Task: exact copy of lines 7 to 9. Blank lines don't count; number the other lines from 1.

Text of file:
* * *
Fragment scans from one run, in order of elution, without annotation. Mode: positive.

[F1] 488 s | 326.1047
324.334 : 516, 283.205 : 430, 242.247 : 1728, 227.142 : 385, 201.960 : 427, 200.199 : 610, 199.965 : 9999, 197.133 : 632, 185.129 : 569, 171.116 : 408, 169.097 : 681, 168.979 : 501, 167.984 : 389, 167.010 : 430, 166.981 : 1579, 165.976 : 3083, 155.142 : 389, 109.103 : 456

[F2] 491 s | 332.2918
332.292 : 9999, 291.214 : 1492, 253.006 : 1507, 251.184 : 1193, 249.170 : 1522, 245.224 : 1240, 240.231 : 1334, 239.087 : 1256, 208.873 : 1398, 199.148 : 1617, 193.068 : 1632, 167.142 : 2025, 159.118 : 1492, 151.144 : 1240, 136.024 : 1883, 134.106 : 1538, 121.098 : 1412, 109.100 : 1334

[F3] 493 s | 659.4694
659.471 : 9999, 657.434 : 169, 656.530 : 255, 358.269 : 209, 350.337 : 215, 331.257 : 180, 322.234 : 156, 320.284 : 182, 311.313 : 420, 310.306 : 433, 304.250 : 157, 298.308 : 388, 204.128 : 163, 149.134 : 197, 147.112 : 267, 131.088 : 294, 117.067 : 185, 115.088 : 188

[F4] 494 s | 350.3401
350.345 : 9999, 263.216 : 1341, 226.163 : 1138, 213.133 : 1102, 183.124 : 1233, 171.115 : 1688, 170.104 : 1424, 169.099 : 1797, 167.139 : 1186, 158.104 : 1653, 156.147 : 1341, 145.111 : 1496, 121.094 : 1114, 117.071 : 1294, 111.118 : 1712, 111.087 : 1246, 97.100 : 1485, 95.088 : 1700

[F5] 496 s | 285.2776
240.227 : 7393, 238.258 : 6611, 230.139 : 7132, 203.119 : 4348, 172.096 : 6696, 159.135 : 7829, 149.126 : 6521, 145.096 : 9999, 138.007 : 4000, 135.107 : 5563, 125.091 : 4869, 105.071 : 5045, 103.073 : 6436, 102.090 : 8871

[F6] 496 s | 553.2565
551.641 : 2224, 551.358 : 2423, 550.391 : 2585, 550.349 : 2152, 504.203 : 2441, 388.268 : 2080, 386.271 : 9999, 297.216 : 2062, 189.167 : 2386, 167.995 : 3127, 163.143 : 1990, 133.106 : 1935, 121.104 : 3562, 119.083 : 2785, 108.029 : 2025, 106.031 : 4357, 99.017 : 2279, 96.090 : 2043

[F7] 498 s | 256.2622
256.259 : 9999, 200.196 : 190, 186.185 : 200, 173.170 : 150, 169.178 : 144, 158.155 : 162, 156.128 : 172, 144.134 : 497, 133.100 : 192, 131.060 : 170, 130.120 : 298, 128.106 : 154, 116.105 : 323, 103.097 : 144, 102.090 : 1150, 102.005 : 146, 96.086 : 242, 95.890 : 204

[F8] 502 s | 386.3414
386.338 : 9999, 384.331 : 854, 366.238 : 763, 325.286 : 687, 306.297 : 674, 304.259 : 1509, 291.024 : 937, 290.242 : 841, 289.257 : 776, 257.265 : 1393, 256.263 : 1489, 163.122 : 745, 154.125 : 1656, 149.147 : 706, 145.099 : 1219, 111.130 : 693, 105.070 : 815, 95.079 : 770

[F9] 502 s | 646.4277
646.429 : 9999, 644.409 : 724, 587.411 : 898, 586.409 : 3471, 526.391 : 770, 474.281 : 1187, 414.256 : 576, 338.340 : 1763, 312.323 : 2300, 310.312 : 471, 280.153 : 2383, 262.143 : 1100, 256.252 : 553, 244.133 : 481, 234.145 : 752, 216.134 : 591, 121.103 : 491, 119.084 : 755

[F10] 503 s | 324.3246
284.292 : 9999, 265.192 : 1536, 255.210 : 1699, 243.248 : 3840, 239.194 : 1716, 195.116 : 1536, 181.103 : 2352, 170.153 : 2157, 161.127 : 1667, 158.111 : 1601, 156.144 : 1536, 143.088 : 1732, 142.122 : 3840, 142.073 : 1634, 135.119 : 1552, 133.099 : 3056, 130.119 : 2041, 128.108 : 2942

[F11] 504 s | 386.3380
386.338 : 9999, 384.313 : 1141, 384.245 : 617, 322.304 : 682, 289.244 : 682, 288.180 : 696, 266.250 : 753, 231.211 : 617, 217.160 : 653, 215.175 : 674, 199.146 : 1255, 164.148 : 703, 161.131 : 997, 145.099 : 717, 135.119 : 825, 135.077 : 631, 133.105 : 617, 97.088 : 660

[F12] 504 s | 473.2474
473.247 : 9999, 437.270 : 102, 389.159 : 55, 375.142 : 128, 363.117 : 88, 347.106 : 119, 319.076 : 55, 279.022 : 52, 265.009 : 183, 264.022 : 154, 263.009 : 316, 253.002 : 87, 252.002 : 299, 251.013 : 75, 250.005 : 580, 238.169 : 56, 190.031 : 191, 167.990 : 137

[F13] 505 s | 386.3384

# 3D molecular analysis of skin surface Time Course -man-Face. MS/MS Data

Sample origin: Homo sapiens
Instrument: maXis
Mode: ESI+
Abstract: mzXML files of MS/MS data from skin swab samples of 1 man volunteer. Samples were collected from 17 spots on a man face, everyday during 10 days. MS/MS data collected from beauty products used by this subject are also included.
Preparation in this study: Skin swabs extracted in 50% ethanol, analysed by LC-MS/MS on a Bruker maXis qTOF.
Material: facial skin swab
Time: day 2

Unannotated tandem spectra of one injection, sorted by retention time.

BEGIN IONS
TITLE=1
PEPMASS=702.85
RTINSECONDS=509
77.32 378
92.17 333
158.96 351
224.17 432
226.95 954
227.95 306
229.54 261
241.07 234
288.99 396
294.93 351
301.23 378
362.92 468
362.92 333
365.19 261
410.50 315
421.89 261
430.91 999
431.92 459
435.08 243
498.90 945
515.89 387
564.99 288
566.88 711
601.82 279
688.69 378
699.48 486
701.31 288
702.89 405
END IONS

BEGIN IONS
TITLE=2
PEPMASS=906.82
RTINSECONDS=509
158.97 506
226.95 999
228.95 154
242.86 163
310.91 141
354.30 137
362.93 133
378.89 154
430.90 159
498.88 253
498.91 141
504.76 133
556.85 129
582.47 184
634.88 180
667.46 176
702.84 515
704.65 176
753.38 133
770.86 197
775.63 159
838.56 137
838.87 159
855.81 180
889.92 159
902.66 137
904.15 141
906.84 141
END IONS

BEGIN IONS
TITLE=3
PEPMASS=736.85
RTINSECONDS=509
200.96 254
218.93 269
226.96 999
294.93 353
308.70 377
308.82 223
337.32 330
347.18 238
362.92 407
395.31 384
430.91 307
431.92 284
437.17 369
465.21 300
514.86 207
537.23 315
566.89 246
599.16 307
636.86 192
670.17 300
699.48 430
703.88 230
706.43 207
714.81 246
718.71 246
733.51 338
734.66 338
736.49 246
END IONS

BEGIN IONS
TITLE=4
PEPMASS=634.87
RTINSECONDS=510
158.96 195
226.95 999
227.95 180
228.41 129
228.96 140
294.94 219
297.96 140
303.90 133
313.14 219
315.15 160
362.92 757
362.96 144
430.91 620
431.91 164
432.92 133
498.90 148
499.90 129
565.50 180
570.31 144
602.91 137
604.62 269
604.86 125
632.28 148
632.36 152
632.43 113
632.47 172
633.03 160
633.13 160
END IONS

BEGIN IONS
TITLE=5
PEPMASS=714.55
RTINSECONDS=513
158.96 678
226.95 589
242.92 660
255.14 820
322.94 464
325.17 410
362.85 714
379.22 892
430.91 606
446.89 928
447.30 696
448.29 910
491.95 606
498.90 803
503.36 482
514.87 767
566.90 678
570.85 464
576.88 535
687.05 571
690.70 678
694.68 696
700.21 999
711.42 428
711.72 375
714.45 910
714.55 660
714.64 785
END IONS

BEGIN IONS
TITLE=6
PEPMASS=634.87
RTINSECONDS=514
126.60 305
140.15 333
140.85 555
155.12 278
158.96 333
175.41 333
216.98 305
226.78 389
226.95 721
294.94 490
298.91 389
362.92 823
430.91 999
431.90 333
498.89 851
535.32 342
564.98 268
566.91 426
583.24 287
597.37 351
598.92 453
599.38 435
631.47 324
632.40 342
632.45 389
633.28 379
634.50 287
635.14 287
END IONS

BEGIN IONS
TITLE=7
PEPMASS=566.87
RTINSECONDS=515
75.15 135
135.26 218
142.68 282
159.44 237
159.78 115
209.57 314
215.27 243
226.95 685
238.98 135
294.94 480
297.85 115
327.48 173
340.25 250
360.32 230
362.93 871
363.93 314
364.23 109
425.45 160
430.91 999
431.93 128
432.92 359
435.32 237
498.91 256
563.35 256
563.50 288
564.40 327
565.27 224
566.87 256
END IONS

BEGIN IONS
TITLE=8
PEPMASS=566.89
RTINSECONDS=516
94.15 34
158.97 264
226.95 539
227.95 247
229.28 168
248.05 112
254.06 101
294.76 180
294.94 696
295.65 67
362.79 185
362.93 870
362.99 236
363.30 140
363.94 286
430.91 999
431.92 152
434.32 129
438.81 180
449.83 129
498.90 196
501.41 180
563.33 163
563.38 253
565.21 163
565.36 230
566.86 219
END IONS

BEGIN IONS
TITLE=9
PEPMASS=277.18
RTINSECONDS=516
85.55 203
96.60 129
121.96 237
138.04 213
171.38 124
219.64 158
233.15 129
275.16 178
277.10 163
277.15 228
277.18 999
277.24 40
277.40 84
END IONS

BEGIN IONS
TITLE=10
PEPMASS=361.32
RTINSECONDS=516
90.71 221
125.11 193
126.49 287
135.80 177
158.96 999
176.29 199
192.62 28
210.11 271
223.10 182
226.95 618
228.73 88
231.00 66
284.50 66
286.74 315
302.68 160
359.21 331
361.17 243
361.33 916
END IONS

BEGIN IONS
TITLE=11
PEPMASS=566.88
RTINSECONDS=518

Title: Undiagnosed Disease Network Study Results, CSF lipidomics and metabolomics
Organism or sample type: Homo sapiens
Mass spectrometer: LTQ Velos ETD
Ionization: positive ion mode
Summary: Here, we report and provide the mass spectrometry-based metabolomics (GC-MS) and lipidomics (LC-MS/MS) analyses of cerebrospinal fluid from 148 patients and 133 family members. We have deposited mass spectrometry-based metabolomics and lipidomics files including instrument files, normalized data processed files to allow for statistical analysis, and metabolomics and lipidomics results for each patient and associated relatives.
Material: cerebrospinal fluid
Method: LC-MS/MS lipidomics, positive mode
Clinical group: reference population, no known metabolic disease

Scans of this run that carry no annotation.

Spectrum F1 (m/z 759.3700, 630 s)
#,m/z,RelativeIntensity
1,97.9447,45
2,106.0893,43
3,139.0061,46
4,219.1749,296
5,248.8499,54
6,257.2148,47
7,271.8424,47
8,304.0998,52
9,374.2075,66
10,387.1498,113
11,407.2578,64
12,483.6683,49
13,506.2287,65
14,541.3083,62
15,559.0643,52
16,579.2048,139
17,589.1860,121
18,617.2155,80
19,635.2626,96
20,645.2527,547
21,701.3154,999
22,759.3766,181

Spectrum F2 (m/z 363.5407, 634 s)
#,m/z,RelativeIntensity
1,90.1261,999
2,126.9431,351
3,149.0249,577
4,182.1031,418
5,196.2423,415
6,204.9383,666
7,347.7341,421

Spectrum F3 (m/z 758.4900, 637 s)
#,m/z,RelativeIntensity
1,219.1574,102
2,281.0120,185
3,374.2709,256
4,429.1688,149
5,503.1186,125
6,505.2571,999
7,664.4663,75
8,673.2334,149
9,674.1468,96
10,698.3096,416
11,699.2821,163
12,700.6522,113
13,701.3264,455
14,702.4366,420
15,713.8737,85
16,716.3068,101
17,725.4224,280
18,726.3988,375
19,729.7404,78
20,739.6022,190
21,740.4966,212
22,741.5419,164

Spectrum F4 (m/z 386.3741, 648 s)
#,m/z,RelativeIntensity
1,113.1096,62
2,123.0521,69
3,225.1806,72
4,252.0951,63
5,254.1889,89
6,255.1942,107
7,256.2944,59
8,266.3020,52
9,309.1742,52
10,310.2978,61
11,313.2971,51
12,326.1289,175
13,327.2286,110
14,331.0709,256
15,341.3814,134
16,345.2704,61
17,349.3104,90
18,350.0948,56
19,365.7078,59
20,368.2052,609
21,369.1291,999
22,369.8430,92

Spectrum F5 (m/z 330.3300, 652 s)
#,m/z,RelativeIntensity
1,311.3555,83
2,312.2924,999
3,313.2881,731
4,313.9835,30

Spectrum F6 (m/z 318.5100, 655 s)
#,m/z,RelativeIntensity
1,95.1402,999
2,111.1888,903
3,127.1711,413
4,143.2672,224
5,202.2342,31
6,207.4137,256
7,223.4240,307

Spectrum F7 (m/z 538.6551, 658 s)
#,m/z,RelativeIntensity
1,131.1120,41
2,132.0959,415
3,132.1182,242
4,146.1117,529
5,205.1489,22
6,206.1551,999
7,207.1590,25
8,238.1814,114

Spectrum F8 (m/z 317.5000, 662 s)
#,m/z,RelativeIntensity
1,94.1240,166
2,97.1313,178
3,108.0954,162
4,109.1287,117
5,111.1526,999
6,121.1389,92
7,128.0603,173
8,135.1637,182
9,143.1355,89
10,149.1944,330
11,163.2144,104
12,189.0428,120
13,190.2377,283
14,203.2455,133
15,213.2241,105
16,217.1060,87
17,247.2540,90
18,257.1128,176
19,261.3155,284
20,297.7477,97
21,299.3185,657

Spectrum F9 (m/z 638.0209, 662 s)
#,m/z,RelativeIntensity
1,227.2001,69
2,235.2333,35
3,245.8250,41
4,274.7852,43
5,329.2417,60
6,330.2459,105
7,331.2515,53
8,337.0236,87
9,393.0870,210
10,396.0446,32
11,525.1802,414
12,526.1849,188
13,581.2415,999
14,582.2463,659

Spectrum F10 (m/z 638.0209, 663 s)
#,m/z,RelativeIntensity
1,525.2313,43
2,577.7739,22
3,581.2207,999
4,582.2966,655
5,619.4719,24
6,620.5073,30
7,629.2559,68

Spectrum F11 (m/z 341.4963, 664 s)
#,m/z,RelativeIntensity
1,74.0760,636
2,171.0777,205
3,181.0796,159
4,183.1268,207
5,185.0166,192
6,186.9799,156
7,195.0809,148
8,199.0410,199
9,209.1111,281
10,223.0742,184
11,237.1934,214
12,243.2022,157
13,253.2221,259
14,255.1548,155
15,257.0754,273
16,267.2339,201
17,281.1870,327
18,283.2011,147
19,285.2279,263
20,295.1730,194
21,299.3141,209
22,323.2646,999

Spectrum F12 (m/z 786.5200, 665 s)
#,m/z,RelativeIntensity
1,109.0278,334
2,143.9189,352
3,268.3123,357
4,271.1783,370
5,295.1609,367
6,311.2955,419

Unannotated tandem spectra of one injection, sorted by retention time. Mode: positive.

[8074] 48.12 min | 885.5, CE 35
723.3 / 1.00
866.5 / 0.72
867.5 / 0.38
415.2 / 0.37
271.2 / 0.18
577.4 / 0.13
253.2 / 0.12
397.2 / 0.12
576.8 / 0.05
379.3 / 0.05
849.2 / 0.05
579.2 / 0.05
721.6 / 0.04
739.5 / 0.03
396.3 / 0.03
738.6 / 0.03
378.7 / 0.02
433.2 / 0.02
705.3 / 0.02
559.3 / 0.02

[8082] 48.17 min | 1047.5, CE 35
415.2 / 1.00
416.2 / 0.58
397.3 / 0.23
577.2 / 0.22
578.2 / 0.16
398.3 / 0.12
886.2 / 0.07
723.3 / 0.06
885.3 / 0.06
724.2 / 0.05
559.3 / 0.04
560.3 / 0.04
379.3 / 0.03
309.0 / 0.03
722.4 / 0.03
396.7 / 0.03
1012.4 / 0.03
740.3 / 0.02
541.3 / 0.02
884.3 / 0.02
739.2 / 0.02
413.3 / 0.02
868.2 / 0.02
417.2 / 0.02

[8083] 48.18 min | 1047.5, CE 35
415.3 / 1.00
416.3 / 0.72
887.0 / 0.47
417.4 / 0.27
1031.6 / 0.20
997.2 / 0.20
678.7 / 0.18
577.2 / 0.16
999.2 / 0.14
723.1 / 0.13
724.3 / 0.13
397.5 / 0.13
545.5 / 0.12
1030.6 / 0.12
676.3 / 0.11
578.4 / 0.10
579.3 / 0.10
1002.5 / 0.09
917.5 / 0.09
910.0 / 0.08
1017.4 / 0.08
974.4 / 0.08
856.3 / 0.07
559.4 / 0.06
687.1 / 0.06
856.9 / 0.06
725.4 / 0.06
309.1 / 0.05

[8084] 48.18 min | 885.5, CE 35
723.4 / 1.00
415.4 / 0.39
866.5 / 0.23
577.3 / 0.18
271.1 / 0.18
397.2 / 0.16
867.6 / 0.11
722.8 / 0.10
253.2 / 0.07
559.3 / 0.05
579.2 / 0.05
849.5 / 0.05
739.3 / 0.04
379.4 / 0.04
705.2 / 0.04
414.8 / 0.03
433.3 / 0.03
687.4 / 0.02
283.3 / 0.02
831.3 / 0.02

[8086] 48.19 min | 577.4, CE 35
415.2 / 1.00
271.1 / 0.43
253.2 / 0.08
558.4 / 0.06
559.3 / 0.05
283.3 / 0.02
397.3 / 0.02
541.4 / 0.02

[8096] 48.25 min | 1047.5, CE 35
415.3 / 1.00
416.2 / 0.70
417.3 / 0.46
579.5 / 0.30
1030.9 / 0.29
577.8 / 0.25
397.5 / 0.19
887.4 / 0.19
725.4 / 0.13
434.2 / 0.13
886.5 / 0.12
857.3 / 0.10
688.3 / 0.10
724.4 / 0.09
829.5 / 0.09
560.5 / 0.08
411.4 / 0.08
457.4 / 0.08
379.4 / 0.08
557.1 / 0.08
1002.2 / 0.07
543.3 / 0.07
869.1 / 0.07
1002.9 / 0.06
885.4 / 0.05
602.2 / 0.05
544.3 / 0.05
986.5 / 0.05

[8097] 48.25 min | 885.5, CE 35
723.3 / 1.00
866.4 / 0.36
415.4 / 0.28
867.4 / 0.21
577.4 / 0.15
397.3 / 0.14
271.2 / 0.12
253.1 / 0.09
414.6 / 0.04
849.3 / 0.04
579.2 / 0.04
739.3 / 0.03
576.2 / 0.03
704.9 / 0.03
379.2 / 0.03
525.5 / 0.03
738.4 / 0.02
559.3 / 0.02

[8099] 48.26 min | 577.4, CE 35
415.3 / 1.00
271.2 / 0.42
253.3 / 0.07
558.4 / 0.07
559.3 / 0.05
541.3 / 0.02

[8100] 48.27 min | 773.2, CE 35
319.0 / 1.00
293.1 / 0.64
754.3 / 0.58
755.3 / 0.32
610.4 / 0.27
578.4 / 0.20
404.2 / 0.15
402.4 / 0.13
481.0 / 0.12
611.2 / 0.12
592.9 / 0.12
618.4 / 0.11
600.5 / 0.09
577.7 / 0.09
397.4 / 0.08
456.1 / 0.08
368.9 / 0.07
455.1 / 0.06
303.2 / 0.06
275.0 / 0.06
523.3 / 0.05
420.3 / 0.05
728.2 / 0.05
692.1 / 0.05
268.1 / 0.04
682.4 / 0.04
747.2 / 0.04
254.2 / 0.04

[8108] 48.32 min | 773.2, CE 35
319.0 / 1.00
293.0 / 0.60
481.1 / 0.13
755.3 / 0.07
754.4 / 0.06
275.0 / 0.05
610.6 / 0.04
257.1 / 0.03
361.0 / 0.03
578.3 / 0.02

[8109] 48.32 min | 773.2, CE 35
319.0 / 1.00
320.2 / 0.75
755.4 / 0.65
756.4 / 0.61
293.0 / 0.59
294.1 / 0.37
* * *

659.471 : 9999, 657.434 : 169, 656.530 : 255, 358.269 : 209, 350.337 : 215, 331.257 : 180, 322.234 : 156, 320.284 : 182, 311.313 : 420, 310.306 : 433, 304.250 : 157, 298.308 : 388, 204.128 : 163, 149.134 : 197, 147.112 : 267, 131.088 : 294, 117.067 : 185, 115.088 : 188

[F4] 494 s | 350.3401
350.345 : 9999, 263.216 : 1341, 226.163 : 1138, 213.133 : 1102, 183.124 : 1233, 171.115 : 1688, 170.104 : 1424, 169.099 : 1797, 167.139 : 1186, 158.104 : 1653, 156.147 : 1341, 145.111 : 1496, 121.094 : 1114, 117.071 : 1294, 111.118 : 1712, 111.087 : 1246, 97.100 : 1485, 95.088 : 1700